The regulation that saw the increase in bus fare, which only reached the Senate for validation on Wednesday despite being introduced in April 2019, was declared invalid under the law by Opposition Senator Caswell Franklyn.
As the Transport Authority Validation Act was introduced in the Upper Chamber to legitimise the fare increase, Senator Franklyn said: “A Minister cannot raise bus fares in a Budget.
“You can introduce or revoke taxes in a budget, but bus fares are not taxes. And even if you could, Government would have four months from the date it was announced to validate it.
“Bus fares were announced in the budget but not raised in the budget. The Minister imposed an increase in bus fare without checking the law, so people since April 15, 2019, have been paying increased bus fares with no lawful authority, as there was no law in place to permit it.
In a veiled reference to the Black Lives Matter movement and protests against racial injustice, which was debated in the lower House of Assembly on Tuesday, Senator Franklyn declared: “No one is walking around Broad Street complaining about this; instead, we are picking up people’s fire rage when we have our own issues in this country.”
The opposition lawmaker queried why the fare hike was allowed to get past the highest levels of the public service and he accused senior civil servants of doing the will of politicians rather than doing what was right.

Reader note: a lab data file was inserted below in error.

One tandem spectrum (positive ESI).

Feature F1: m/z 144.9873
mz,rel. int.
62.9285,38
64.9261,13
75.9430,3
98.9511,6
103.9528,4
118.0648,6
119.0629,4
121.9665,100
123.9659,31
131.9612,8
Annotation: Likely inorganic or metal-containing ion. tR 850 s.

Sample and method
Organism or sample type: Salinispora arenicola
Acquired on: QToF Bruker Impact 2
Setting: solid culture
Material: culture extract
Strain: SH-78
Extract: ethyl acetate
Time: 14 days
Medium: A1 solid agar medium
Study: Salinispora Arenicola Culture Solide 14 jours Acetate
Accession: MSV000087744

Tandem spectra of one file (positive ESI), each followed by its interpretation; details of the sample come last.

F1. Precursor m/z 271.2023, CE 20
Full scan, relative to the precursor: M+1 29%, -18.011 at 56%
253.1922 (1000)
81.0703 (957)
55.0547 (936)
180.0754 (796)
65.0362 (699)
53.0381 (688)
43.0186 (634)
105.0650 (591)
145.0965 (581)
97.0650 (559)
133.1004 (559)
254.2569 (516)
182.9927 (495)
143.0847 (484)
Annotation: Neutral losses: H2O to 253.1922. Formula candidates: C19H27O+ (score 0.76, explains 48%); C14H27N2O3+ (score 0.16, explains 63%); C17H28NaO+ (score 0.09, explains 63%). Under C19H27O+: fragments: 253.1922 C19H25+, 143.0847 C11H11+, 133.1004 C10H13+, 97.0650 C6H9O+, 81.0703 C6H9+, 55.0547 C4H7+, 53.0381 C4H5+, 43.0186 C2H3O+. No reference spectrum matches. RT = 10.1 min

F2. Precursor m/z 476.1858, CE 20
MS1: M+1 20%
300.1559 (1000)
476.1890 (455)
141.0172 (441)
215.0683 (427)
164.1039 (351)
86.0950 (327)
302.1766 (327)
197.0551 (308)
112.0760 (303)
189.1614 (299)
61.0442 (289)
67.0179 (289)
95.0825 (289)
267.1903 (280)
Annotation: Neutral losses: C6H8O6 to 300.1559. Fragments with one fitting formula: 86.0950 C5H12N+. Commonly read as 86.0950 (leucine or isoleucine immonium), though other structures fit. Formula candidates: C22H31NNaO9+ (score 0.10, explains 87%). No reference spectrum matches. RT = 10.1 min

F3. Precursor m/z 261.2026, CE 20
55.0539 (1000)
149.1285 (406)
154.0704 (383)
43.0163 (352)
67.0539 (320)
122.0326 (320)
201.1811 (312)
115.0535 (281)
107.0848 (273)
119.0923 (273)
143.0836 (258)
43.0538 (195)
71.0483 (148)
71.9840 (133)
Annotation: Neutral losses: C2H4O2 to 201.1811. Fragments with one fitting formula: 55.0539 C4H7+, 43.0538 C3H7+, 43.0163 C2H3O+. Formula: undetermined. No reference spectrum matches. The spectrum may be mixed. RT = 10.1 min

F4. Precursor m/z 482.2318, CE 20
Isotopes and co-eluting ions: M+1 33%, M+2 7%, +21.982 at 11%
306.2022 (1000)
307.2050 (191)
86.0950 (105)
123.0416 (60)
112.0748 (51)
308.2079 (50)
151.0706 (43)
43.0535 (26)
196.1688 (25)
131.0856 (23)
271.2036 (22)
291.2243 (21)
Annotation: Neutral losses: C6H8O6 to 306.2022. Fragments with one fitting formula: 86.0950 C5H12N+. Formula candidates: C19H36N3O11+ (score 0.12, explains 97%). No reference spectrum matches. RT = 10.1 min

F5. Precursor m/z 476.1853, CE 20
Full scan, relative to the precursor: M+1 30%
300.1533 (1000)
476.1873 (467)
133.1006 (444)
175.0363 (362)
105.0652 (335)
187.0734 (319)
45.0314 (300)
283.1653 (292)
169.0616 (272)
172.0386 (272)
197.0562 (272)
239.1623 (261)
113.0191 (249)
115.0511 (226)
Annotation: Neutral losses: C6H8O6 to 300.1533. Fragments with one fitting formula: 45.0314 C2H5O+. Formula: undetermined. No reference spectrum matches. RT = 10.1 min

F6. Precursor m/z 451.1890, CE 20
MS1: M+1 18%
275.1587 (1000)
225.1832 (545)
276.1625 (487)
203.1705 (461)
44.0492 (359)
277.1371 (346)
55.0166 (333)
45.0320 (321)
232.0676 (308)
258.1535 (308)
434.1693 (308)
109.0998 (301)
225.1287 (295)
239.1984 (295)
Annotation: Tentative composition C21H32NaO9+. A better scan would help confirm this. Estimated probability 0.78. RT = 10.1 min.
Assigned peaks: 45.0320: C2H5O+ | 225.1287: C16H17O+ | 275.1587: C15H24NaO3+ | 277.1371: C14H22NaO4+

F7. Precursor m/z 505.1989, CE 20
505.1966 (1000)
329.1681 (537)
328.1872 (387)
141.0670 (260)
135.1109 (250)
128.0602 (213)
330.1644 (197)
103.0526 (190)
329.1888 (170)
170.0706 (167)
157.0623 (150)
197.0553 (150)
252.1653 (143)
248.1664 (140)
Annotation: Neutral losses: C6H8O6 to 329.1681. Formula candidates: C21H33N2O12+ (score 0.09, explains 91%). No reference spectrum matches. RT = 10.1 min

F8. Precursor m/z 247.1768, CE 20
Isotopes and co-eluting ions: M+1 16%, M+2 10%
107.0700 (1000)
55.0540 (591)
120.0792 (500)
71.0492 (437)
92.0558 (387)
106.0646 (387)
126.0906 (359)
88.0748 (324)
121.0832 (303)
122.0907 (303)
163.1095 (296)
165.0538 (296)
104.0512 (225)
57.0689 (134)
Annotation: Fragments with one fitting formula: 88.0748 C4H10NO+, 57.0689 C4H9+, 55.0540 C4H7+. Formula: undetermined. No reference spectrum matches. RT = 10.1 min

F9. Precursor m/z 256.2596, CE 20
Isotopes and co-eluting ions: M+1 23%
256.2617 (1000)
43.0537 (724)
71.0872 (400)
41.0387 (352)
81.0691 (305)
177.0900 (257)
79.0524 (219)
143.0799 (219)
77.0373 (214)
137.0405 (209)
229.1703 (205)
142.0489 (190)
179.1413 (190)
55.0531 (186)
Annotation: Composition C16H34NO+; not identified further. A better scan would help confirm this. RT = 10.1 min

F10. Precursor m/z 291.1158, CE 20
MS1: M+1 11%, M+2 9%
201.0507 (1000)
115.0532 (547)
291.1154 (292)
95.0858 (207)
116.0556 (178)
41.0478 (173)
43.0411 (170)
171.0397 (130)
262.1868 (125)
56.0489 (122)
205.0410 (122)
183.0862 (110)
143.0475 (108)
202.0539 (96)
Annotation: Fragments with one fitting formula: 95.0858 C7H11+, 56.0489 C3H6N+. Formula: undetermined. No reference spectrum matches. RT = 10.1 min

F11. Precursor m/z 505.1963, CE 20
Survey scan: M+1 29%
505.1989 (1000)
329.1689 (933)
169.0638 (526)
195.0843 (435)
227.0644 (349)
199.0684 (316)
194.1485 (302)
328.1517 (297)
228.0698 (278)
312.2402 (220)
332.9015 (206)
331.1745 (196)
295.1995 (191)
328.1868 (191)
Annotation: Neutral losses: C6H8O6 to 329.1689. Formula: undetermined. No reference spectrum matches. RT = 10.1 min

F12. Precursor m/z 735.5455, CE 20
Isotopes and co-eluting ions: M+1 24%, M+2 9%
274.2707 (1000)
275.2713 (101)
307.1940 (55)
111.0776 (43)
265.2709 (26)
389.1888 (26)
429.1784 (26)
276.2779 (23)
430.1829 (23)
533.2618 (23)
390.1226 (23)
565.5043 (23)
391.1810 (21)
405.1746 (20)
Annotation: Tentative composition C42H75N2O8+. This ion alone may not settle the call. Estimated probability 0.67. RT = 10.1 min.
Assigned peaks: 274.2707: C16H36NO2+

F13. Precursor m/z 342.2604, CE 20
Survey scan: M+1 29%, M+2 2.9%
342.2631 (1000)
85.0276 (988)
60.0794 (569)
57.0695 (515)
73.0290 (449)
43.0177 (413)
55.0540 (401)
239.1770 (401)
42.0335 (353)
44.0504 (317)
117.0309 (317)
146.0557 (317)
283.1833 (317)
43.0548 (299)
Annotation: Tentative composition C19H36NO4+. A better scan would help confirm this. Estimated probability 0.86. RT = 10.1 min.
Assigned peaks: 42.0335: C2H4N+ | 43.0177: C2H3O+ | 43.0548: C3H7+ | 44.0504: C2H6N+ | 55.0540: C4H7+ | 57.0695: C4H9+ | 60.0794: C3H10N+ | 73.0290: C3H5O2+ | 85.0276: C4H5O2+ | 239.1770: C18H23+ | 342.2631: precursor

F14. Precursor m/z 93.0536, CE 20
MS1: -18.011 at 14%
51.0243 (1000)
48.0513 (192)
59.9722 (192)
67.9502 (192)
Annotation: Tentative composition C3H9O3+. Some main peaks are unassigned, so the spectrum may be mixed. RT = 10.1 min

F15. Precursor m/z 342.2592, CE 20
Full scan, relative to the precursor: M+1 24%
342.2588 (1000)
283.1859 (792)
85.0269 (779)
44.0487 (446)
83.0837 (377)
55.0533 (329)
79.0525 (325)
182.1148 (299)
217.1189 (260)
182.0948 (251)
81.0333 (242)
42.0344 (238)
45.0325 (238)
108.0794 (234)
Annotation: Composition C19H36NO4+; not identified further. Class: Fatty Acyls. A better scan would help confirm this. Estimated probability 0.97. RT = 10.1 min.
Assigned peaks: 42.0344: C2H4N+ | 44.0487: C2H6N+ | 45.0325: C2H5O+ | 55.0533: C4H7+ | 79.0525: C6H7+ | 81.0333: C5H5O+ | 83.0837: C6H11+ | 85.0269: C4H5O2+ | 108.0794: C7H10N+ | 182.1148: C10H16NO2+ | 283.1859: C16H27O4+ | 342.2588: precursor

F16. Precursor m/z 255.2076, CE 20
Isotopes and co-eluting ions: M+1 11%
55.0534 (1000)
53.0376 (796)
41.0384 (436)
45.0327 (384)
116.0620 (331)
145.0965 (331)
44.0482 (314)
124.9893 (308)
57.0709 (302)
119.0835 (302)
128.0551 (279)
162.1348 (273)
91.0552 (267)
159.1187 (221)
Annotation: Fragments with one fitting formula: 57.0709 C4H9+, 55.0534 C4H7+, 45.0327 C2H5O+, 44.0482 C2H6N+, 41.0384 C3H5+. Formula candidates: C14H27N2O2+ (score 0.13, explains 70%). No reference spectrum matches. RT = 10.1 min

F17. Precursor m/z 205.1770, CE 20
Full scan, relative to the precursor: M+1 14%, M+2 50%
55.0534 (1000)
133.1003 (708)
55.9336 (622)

He said: “This should never have passed the Civil Service. But people get jobs and come in at the top, and I will always remember the 1974 constitutional amendments, which gave the Prime Minister authority to intervene in the appointment of senior public servants, and this led to problems because people got jobs based on who they knew, but did not know the procedures.
“The minister should find out who is responsible and deal with them, and we need civil servants who can advise ministers on making the right decisions without fear.”
But Senator Rudy Grant countered that Senator Franklyn was being unfair in his assessment, and cited other cases where validations came before the Senate under previous administrations.
He said: “Regarding validations, I remember between 2003 and 2008 when I was in the Senate as the Parliamentary Secretary in the Ministry of Tourism and International Transport, I recall Senator Freundel Stuart speaking on validation and how many such bills had come to the Senate.
“It was very interesting for me to observe that between 2008 and 2018 validation bills came to Parliament, and not because there was any desire at the outset not to facilitate what was required in the law, but so much was happening that Government has to come to Parliament at times with validation bills, that this is the reality of how we exist.”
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